Has Labour lost moral mandate?
UPDATE 1505 BST: And so Alex Salmond got his hung or balanced parliament.
But not the 20 seats he wanted to exert substantial influence in that situation - or, indeed, even any more than in 2005.
However, Mr Salmond may still be able to play a role.
The first minister has said that he will take up an already tabled offer of civil service back-up in the event that the SNP are involved in coalition negotiations. No more, no less.
Be clear that this is not participation in talks. It is a technical, governmental prelude to such potential talks.
The SNP would be willing, perhaps, to discuss a potential deal with Labour. That's down to arithmetic.
Nationalists calculate that an anti-Tory coalition is only possible if they are on board.
Labour plus LibDem plus, even, NI seats doesn't do it.
Is such a deal likely? Frankly, no. There are figures in Scottish Labour who would do anything other than talk to the SNP, far less form a government which relied upon them.
Secondly, the private perspective in SNP ranks is that such a deal presents huge obstacles: not least the previously billed point that Labour has palpably declined.
Would the SNP enter talks with the Tories? No. Why? For this reason. Just as Labour has demonstrably lost ground across Britain as a whole, so the Tories have been comprehensively rebuffed in their search for substantially enhanced Scottish support.
Yes, they're up in voting share - but only by a fraction. No seats gained.
The SNP say they take their "marching orders" on such matters from the people of Scotland.
However, that would not stop the SNP seeking to exert advantage in the event of a minority Tory government, a coalition or a "confidence and supply" deal between the Tories and the LibDems.
UPDATE 1206 BST: As prime minister, Gordon Brown is perfectly entitled to sound others out with regard to forming a new government.
Those others are perfectly entitled to tell him where to go.
This is about arithmetic: who can command a majority in Her Majesty's House of Commons, soon to be reassembled.
However, of course, it is also about momentum and, above all, voter tolerance. The "moral mandate", if you like.
Exasperated Labour MPs have now rediscovered a fond admiration for Britain's unwritten constitution.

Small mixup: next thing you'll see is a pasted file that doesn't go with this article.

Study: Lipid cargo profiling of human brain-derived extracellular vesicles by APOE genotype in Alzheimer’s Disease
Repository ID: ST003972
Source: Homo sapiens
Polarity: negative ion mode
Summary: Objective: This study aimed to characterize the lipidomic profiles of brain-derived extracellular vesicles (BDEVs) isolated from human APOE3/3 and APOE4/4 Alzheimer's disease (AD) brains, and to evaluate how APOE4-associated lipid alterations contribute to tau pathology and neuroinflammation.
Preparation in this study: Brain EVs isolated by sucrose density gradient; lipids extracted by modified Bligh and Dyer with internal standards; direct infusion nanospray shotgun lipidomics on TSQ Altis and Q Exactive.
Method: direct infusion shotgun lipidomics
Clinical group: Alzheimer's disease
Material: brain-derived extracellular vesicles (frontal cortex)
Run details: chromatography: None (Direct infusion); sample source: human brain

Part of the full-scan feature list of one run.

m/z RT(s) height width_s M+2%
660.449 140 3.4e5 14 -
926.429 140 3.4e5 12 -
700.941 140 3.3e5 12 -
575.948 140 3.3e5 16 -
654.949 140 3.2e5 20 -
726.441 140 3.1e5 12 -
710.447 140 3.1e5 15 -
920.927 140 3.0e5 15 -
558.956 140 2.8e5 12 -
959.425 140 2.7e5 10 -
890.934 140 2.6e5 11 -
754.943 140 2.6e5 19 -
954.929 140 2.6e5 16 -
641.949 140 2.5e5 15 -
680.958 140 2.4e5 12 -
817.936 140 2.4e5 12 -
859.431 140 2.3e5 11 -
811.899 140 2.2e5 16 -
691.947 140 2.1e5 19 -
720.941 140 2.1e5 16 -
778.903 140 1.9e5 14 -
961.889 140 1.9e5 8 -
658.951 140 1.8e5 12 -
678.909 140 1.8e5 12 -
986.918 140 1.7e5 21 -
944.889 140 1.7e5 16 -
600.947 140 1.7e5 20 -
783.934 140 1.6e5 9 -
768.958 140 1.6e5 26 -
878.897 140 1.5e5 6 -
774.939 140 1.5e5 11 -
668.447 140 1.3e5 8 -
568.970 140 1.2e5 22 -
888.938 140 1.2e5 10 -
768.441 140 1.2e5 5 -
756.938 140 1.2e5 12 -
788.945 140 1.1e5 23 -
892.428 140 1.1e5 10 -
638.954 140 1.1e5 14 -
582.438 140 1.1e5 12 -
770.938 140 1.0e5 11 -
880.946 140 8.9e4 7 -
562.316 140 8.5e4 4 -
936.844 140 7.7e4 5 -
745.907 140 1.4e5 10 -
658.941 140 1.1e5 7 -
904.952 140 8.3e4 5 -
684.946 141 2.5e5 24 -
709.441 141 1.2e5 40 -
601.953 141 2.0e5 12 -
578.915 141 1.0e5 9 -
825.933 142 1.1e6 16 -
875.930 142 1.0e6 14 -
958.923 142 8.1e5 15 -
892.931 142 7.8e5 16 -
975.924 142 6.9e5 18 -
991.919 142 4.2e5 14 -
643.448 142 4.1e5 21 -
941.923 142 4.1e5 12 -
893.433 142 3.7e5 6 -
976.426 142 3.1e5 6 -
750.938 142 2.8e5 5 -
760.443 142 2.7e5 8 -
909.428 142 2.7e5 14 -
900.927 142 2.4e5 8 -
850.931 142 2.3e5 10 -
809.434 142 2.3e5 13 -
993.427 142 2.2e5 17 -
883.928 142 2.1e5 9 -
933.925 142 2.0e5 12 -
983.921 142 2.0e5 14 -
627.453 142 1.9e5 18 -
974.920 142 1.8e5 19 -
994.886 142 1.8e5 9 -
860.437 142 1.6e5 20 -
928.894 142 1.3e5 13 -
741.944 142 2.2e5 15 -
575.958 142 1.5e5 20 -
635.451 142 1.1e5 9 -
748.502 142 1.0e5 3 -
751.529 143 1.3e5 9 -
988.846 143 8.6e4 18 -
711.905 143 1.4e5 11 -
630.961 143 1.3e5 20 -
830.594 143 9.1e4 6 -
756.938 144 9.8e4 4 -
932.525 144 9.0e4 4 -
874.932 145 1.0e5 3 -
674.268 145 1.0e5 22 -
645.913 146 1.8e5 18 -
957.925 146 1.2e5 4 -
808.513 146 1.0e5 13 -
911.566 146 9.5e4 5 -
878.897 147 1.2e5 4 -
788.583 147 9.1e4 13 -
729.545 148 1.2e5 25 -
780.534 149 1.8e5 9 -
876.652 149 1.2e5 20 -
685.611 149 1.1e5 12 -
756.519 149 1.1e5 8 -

There is much bold talk of advising the Queen, of waiting for the verdict from the palace.
Again, constitutionally, that is absolutely correct. Mr Brown was prime minister. Mr Brown is prime minister.
He remains so until he resigns, either because he gives up or because he suffers defeat in the Commons.
However, think. If and when Mr Brown phones Nick Clegg or a few other potential chums, he may find the line engaged.
They will be in touch with David Cameron. Or each other.
For myself, I do not believe that Gordon Brown or a Labour alternative stands much chance of being prime minister.
Firstly, Labour has evidently declined in the popular vote and in seats.
As at Holyrood in 2007, it is not yet absolutely clear who has won. It is, however, pretty clear who has lost ground: Labour.
Secondly, Labour plus Liberal Democrat does not a majority make.
Even if they were prepared to form a pact, they would not have the numbers on their own.
Thirdly, the Liberal Democrats are scarcely likely to go against the apparent tide in popular opinion by returning to power a party which has demonstrably lost ground.
The title of their party is a clue.
Fourthly, Gordon Brown is palpably diminished. He has not lost overall. His rivals did not quash him utterly or anything like it. But, again, he lost ground.
So could the Lib Dems strike a coalition with the Tories? I think a full-scale coalition unlikely. For two reasons.
One, in such circumstances, the Lib Dems would press for proportional representation.
The Tories would say no - and would then seek to govern as a minority, with or without sanction from rivals.
Two, the economy. The Lib Dems are not going to want to be merely the handmaiden to the potentate - when the kingdom's riches are vanishing.
So what happens? Most likely, I believe, is that the Conservatives form a minority government with, probably, the prospect of an agreement on key votes such as the budget with the Liberal Democrats.
It is even feasible that Labour in such circumstances might seek to exert influence, claiming credit for advances in preparation for another election in a couple of years' time.
I do not think the voters - or the economic markets - would wear a repeat election.
I think both would expect an effort to be made to secure stability from the uncertainties of the night.
Is there a role for the SNP? Yes. They can seek to exert influence in the hung or balanced parliament which they envisaged.
However, with only six MPs, that influence is constrained.